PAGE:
Lead

What is Lead?

Lead is a naturally occurring formed element found in the Earth. While it has some beneficial uses, it can be toxic to humans, especially small children and animals.

Where can I find lead in the Aiken area?

You can find lead almost everywhere: in the air, soil, water, and even our homes. Lead is all over our environment.  We have used lead in many different situations, causing it to be more abundant in our immediate environment. Much of our exposure comes from the past use of leaded gasoline and paint inside residential, commercial, and industrial buildings. We have used lead in many ways, including: paint, wall boards, plasters, ceramics, pipes, plumbing material, solders, gasoline, batteries, ammunition, and cosmetics.

The wide spread use of lead in the past has caused a lot of emission of lead into the environment over time and still currently. Natural levels of lead in the soil range between 50 and 400 parts per million. However, mining, smelting, and refining sites result in massive increases in lead levels in the surrounding environment.

When lead is released to the air from industrial sources or vehicles, it may travel far and wide before settling to the ground, where it usually sticks to soil particles. Lead may move from soil into ground water depending on the type of lead compound and the characteristics of the soil.

Once the dangers of lead were understood, regulations at the Federal and State level have reduced or eliminated the amount of lead in water, soil, consumer products, food, and occupational settings.

Who can be at risk to Lead in the Aiken Area?

Children

Lead exposure is dangerous to all people, but especially to children because their growing bodies absorb more lead than adults do and their brains and nervous systems are more sensitive to the damaging effects of lead. Even small amounts of lead can cause serious health problems.  Lead poisoning can severely affect mental and physical development.  At very high levels, lead poisoning can cause seizures, coma or death.  Babies and young children can also be more highly exposed to lead because they often put their hands and other objects that can have lead from dust or soil on them into their mouths. Children may also be exposed to lead by eating and drinking food or water containing lead or from dishes or glasses that contain lead, inhaling lead dust from lead-based paint or lead-contaminated soil or from playing with toys with lead paint.  Some health effects caused by lead exposure, even small amounts, in children are:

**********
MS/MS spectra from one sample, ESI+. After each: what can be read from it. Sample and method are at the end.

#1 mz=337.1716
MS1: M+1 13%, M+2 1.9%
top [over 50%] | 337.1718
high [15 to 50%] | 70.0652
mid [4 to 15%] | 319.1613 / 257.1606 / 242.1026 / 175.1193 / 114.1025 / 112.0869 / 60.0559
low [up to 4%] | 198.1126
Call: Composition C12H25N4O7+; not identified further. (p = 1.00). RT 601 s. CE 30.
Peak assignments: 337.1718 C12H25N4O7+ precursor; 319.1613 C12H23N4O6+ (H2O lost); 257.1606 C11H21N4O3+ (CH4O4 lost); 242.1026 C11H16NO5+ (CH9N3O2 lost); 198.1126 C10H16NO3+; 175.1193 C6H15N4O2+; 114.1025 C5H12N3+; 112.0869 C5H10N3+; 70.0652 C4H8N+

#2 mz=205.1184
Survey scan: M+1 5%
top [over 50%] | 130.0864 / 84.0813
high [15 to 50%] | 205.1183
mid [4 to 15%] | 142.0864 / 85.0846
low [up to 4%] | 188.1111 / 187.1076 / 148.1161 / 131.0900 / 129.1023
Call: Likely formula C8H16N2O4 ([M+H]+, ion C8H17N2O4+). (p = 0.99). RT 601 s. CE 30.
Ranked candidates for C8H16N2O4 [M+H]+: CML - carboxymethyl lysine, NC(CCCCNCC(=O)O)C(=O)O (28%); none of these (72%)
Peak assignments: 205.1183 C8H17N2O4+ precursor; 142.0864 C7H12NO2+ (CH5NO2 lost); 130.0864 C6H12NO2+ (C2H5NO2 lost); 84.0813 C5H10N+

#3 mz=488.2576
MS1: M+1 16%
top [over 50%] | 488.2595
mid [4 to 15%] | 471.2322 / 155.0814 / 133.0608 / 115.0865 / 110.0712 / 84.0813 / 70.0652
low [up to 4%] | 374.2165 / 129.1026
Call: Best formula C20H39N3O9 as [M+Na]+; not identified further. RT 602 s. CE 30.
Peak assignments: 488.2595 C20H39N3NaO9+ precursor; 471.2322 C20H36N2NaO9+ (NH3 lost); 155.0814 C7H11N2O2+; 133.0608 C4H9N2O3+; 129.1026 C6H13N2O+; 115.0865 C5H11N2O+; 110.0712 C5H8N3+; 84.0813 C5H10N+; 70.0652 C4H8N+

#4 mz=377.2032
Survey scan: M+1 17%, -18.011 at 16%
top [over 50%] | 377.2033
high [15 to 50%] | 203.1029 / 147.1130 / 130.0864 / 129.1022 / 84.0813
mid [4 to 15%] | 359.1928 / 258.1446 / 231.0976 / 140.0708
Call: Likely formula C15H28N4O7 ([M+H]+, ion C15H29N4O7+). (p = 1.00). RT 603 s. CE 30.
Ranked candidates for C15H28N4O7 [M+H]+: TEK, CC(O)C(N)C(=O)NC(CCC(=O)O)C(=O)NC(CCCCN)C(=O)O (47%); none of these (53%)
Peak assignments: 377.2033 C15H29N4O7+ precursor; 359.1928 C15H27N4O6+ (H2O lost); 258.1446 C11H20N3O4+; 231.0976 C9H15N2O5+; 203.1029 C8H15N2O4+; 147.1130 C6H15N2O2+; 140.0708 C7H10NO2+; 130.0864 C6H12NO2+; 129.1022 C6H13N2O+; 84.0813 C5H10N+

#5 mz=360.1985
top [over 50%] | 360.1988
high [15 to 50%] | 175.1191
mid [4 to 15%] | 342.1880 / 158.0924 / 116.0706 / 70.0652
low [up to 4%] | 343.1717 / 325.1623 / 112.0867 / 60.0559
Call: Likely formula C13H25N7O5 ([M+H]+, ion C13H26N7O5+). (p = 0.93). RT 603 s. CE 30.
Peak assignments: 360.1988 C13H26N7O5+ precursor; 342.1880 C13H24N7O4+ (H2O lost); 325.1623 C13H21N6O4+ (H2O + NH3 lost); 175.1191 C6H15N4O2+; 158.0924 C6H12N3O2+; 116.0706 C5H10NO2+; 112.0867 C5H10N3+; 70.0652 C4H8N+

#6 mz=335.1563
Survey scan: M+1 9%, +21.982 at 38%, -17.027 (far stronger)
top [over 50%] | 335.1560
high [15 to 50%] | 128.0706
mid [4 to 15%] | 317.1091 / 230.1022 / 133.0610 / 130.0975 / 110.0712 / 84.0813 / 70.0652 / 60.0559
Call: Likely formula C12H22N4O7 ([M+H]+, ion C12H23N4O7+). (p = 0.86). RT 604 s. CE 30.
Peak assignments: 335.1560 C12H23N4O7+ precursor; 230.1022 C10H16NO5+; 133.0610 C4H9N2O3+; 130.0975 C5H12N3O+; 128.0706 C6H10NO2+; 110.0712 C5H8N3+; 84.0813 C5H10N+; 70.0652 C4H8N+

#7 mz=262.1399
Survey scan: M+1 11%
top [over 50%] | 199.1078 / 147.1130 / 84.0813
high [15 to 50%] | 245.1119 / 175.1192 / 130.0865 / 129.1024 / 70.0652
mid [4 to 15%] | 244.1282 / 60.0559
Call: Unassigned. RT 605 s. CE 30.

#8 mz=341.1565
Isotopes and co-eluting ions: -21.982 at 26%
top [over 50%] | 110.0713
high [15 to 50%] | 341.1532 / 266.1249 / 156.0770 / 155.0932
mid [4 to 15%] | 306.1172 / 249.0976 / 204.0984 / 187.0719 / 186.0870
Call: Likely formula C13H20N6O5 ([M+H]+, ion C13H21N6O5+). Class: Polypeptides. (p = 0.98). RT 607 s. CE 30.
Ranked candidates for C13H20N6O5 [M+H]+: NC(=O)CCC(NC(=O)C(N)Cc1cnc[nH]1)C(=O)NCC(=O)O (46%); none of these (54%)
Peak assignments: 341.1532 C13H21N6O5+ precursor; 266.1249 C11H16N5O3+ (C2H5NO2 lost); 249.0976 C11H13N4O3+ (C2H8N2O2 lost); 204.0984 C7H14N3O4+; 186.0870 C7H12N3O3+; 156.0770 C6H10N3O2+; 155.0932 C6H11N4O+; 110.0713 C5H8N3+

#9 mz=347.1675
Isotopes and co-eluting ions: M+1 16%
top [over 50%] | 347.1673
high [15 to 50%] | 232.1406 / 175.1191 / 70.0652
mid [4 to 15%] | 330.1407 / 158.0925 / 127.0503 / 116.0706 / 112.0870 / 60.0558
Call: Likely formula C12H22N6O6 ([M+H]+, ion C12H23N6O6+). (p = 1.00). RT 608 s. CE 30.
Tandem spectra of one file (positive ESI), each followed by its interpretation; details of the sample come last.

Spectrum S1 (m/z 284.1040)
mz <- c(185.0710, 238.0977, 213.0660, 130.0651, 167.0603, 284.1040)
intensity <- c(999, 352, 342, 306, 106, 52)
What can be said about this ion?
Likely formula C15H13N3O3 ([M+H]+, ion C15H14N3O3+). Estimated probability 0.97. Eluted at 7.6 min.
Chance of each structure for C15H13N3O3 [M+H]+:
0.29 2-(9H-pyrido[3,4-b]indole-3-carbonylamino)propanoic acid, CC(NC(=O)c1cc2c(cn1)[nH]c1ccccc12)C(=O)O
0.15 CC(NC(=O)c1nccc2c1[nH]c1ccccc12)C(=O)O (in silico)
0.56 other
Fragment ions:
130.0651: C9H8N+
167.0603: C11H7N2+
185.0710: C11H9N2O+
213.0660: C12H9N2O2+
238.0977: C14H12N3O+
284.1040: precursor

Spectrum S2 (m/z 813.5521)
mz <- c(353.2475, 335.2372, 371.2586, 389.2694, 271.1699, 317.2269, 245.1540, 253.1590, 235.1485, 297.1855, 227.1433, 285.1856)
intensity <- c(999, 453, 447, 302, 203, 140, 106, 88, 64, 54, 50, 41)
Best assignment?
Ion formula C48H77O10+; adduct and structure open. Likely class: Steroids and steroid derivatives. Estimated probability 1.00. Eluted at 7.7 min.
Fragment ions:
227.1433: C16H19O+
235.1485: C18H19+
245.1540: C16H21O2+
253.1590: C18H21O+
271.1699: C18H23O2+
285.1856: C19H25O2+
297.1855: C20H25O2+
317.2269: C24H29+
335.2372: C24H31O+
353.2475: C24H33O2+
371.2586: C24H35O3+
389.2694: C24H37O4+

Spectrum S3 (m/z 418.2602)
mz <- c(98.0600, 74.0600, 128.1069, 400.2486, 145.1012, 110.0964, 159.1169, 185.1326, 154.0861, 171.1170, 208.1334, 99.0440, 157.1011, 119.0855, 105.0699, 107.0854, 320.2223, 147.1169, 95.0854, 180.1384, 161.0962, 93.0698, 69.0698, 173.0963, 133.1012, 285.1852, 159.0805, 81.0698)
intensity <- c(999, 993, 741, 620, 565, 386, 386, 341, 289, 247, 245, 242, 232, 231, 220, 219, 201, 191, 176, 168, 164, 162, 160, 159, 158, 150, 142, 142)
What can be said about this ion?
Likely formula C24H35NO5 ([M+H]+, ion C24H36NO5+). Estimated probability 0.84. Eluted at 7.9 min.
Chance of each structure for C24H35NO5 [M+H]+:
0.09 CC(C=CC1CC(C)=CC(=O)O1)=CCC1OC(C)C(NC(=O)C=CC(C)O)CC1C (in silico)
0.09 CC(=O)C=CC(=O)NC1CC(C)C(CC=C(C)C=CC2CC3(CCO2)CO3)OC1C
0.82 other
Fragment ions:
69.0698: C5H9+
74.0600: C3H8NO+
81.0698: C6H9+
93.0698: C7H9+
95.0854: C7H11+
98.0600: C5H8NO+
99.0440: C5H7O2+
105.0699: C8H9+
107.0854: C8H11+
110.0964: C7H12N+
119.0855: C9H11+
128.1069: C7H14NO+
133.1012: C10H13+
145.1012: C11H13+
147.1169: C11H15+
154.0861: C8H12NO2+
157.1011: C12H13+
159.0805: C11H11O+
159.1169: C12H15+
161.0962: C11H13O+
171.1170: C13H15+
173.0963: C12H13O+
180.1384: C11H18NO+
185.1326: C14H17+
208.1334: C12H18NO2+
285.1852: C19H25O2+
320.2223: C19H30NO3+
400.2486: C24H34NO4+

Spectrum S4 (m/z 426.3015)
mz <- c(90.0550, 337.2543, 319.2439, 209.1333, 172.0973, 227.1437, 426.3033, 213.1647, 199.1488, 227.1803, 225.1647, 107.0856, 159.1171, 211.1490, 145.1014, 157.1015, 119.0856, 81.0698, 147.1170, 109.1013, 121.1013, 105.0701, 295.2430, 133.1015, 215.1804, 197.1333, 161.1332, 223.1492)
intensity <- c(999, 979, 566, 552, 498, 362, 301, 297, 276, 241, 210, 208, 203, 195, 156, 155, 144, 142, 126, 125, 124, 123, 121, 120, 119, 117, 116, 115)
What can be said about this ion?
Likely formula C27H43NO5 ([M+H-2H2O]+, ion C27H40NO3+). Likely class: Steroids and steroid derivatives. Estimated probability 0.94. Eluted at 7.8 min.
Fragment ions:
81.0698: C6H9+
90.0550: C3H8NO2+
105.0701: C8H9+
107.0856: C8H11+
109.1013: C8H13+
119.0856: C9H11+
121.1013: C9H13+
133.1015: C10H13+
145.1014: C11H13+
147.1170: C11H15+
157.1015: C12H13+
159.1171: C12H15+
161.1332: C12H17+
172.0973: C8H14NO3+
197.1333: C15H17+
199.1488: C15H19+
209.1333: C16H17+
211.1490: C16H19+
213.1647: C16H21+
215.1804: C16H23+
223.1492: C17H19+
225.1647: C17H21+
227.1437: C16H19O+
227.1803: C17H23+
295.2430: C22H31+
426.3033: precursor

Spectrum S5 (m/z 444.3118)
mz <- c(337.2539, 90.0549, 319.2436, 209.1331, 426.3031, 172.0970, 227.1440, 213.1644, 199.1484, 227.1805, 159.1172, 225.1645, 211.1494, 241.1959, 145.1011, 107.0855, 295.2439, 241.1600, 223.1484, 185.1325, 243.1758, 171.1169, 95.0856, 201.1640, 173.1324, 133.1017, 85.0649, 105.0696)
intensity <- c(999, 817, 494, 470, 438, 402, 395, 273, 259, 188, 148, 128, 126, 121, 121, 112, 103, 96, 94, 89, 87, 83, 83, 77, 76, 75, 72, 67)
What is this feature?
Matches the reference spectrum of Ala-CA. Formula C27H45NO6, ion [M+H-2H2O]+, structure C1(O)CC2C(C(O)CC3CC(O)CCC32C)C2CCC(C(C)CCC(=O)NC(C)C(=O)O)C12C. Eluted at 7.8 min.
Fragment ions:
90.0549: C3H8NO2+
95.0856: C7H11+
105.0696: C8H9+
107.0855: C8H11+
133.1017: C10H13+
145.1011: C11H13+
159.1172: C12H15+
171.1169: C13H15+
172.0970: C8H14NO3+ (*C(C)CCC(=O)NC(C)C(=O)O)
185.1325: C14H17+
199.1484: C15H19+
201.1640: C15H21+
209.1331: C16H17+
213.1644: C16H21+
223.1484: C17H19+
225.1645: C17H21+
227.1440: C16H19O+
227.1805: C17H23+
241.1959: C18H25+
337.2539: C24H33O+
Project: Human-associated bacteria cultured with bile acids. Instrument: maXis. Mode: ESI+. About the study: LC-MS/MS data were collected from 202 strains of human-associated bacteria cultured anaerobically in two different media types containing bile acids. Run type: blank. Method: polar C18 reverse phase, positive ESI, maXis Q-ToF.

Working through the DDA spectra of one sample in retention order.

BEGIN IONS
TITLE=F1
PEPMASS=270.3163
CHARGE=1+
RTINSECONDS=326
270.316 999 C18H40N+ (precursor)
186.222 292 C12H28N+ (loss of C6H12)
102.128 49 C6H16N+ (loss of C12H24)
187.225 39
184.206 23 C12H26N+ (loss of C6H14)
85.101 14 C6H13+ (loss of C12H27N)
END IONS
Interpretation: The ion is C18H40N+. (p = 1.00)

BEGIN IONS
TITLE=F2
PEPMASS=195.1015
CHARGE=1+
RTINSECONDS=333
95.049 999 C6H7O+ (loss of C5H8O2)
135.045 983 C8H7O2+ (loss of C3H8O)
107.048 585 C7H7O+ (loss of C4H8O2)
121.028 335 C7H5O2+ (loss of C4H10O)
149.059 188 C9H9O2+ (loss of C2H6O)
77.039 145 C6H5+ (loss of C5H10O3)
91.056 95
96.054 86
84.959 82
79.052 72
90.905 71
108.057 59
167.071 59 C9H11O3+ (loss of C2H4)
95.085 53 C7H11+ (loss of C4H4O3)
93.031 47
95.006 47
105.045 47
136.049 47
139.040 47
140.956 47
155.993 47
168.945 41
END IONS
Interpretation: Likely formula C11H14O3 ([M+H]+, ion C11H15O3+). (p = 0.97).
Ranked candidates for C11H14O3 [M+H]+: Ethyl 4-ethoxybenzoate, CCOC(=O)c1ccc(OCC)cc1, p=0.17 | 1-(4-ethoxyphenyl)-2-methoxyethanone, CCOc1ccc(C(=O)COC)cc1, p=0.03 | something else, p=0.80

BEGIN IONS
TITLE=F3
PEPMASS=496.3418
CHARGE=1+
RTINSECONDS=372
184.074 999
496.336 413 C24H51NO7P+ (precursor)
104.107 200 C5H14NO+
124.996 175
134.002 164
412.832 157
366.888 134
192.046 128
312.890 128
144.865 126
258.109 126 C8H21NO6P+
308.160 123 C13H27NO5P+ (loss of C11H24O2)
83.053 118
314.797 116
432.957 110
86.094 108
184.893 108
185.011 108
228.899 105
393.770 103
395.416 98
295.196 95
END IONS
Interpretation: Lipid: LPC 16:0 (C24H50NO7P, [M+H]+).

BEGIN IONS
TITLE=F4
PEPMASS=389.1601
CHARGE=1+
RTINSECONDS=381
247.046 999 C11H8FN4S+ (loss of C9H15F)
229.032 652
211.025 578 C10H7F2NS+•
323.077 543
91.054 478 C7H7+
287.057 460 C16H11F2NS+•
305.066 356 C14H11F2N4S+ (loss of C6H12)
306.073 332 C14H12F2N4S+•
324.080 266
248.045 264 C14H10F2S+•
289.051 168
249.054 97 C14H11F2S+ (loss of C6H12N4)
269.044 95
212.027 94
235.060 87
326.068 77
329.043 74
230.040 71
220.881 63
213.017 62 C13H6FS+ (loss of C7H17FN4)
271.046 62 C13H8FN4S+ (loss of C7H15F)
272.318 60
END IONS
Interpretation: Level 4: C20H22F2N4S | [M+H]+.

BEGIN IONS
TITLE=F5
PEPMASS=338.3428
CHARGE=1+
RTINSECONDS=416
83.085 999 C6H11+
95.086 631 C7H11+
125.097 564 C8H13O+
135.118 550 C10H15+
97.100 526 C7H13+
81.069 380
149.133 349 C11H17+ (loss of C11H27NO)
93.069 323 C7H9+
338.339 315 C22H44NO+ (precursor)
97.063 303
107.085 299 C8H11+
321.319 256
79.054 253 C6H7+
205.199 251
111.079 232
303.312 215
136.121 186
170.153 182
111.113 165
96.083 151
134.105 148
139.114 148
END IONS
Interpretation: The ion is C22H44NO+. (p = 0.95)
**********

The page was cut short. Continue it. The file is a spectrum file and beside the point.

• Permanent damage to the brain and nervous system, leading to behavior and learning problems, lower IQ, and hearing problems
  • Slowed growth
  • Anemia

Adults

Adults may be exposed to lead in many of the same ways that children do, by eating and drinking food or water containing lead or from dishes or glasses that contain lead.  Adults are at risk of inhaling lead dust by spending time in areas where lead-based paint is deteriorating, and during remodeling, repair work or demolition that disturbs painted surfaces in older buildings, such as homes, commercial or industrial facilities.

Pregnant Women

Lead is stored in the bones with calcium. During pregnancy, calcium and lead is released from maternal bones and crosses the placenta to help form the bones of the fetus. Lead in a pregnant woman’s body can result in serious effects on the pregnancy and her developing fetus, including:

  • Miscarriage
  • Reduced growth of the fetus and premature birth